Monday, October 1, 2012

"A Farewell to Arms" by Ernest Hemingway


"Papa" Hemingway writing
 I didn't start reading Hemingway until I was in college, which was probably good, as I don't think I was ready for him any earlier than that. I really liked the movie City of Angels (1998), in which Hemingway's memoir A Moveable Feast played a crucial role, so one summer I looked for the book at the local library. They didn't have it, so I got The Sun Also Rises instead. I remember I chose that one because the title comes from the book of Ecclesiastes, my favorite book in the Old Testament.


Ever since, I've been a Hemingway fan. Over the last decade, I've been slowly working my way through his works. It's been a while since I've read any of his novels, so when the book I was hoping to read wasn't in at the library a couple weeks ago, I picked up A Farewell to Arms. I started reading it a couple days after we came home from the birth center, and like most Hemingway, it was a quick read. (I only get a few minutes a day to read right now, so anything I finish in less than a month feels quick these days.)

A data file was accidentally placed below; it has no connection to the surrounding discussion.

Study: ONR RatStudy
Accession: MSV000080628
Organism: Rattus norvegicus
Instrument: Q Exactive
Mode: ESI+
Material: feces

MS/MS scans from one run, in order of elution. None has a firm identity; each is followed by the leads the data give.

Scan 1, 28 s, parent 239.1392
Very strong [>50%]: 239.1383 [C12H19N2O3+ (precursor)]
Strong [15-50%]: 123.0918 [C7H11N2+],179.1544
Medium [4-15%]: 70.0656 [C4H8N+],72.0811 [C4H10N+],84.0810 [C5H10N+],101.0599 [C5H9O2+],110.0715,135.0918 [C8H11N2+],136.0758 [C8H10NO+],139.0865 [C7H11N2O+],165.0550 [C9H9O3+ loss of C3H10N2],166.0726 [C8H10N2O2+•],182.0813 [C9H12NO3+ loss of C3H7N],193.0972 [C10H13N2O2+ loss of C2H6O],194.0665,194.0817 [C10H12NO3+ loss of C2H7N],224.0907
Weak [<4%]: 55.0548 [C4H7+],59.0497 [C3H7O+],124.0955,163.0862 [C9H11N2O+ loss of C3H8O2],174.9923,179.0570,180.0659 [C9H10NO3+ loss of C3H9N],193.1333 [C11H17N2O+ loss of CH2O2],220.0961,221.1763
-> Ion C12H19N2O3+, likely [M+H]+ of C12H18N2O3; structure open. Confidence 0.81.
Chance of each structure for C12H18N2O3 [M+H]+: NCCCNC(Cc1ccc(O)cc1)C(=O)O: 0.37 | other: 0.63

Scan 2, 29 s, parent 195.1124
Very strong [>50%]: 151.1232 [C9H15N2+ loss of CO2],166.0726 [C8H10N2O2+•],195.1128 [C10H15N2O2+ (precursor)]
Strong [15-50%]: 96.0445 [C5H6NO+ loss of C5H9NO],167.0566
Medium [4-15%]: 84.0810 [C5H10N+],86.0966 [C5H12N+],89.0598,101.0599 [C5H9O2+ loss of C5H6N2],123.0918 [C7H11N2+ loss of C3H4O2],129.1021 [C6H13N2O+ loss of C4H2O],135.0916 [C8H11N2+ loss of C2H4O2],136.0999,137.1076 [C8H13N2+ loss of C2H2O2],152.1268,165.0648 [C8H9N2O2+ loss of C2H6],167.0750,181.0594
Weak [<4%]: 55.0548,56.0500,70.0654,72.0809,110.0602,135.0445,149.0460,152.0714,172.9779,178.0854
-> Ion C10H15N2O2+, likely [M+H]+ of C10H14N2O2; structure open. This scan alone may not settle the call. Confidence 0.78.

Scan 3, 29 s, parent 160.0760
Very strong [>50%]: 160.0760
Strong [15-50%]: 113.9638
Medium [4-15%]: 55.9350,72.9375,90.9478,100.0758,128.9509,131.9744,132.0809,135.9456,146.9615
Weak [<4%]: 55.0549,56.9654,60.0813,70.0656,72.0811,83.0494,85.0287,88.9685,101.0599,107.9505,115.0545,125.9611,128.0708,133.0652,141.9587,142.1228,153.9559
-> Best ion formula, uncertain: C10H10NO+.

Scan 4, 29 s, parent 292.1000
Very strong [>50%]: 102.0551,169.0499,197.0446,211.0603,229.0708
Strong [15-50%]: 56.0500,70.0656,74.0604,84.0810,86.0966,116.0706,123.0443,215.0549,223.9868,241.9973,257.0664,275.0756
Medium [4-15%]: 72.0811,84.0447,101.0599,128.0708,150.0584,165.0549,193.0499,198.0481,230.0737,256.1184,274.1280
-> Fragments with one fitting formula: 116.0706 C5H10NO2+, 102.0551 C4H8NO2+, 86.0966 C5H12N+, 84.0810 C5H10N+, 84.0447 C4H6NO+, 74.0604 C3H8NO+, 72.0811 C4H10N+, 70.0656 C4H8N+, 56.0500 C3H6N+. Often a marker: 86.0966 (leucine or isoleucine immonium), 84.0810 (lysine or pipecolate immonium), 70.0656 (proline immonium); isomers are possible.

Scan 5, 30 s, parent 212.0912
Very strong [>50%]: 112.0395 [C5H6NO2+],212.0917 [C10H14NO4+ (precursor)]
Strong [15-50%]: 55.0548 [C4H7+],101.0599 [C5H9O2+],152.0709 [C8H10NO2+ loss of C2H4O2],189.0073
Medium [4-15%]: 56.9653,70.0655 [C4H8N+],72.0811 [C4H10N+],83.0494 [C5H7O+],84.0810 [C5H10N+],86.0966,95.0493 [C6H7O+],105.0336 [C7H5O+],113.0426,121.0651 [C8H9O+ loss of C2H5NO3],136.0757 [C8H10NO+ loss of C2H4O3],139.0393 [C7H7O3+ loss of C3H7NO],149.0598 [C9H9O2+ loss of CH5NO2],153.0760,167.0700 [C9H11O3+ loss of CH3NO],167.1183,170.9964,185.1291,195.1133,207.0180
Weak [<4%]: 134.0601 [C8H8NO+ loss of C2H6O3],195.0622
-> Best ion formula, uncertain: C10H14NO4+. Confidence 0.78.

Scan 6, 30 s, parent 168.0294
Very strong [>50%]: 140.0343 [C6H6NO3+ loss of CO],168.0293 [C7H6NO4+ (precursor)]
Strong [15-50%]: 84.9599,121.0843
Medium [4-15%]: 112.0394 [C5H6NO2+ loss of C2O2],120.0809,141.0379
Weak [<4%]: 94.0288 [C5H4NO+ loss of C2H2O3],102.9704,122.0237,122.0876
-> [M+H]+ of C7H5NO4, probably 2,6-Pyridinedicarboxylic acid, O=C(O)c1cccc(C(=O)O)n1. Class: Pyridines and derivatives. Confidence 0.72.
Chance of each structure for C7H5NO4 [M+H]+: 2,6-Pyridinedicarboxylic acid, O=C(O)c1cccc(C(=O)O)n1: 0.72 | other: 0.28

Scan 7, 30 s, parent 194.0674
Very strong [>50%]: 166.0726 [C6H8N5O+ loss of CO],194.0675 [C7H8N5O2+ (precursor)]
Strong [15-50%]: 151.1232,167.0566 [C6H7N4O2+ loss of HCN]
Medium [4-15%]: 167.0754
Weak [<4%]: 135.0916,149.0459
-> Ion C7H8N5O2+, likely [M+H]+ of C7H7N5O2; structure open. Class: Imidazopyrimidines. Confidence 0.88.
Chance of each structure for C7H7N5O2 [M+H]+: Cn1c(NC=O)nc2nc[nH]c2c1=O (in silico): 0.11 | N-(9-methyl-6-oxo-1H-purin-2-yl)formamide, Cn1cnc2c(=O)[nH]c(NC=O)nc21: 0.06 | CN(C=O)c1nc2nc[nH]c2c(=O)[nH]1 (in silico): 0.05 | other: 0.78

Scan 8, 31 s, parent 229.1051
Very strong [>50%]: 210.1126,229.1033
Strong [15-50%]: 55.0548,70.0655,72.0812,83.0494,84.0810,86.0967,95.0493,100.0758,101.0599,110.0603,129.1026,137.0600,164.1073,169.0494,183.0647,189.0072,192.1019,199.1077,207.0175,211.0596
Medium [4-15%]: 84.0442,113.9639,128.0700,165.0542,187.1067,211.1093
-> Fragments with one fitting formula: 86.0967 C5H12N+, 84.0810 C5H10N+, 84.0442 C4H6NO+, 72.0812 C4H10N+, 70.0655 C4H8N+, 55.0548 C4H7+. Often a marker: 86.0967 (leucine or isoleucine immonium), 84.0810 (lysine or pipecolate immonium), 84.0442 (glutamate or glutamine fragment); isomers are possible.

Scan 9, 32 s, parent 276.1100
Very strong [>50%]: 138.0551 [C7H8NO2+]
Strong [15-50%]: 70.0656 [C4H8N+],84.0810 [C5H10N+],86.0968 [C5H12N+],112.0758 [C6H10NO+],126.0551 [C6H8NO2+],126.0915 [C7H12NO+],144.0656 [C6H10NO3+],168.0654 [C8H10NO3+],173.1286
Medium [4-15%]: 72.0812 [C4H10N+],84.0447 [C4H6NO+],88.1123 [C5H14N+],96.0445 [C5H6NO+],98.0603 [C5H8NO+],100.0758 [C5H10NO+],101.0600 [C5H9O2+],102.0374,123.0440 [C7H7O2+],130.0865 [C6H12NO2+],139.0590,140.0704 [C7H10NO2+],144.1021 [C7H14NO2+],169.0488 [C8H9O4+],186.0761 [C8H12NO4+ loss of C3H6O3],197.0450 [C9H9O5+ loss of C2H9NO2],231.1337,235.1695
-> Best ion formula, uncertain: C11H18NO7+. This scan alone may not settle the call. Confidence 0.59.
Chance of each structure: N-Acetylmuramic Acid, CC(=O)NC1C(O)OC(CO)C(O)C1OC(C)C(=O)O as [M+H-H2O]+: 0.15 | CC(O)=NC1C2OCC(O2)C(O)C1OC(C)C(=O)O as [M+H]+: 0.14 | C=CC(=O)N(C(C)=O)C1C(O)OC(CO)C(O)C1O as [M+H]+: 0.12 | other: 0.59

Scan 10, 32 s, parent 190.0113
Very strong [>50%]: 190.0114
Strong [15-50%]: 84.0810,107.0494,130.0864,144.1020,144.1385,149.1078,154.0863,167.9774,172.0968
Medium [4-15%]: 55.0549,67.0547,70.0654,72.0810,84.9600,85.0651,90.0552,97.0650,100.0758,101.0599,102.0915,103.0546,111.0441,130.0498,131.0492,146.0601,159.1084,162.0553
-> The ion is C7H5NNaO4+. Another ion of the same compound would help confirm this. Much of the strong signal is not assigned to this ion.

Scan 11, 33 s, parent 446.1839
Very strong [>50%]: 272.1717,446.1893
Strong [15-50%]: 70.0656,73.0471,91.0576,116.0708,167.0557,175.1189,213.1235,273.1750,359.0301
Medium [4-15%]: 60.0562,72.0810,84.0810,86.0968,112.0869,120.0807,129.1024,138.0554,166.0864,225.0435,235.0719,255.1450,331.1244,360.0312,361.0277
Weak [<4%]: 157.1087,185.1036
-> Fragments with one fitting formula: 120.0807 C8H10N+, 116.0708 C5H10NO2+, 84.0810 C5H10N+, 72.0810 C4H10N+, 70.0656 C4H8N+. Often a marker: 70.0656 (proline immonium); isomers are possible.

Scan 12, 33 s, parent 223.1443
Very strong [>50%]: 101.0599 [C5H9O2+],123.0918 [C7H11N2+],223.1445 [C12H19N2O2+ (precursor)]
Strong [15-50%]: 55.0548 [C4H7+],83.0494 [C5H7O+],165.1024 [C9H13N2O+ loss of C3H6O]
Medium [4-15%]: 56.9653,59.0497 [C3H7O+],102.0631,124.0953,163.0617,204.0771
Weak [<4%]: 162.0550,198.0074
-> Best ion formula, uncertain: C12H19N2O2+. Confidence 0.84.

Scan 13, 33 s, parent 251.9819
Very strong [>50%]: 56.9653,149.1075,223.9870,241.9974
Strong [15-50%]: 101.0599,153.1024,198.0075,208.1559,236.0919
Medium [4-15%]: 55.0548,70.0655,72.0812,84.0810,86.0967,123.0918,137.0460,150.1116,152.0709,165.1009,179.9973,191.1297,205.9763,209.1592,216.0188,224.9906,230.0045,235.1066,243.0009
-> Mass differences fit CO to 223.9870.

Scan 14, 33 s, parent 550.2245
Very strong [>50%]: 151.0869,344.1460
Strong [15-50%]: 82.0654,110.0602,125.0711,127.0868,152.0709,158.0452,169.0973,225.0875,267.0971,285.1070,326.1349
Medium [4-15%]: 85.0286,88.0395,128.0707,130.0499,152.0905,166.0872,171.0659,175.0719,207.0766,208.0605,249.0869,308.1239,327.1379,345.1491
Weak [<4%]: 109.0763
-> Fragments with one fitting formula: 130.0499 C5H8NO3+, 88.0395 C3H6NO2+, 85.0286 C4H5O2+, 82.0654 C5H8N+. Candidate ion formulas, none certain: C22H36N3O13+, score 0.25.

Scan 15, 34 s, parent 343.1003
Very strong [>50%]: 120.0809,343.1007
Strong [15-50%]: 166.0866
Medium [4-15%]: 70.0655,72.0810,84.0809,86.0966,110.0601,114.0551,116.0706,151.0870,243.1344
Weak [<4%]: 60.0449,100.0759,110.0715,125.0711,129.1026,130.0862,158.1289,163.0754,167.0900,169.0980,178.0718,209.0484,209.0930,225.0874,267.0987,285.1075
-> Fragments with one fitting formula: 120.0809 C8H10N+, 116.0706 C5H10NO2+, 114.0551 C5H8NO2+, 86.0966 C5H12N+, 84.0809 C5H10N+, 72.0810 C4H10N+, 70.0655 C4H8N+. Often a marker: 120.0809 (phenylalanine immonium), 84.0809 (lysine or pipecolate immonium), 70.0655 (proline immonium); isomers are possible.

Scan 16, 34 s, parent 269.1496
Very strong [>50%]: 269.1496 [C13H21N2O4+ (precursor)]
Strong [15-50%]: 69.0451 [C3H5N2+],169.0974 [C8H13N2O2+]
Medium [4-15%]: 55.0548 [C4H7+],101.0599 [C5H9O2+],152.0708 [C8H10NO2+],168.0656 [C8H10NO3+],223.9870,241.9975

Hemingway in uniform
A Farewell to Arms, as you may know, was inspired by Hemingway's own experiences during WWI. If you've ever seen the movie In Love and War (1996), you know something about them. Like Hemingway, the protagonist in Farewell is an American driving an ambulance in Italy. Like Hemingway, he gets wounded and falls in love with a nurse while recuperating. Unlike Hemingway, he deserts from the Italian army and runs away with the nurse.

Much has been written, said, and argued about Hemingway's "iceberg theory" of writing -- he tried to record the outward motions of his characters and let most of the emotions ride below the surface, unwritten yet tangible. It's a style that I dig, but not everyone does. Still, if you've never read him and would like to, Farewell is a good place to start, as it's more accessible than The Old Man and the Sea, more engaging than The Sun Also Rises, but not as long as For Whom the Bell Tolls.


(Originally posted on The Huggermugger Blog on Mar. 11, 2010.)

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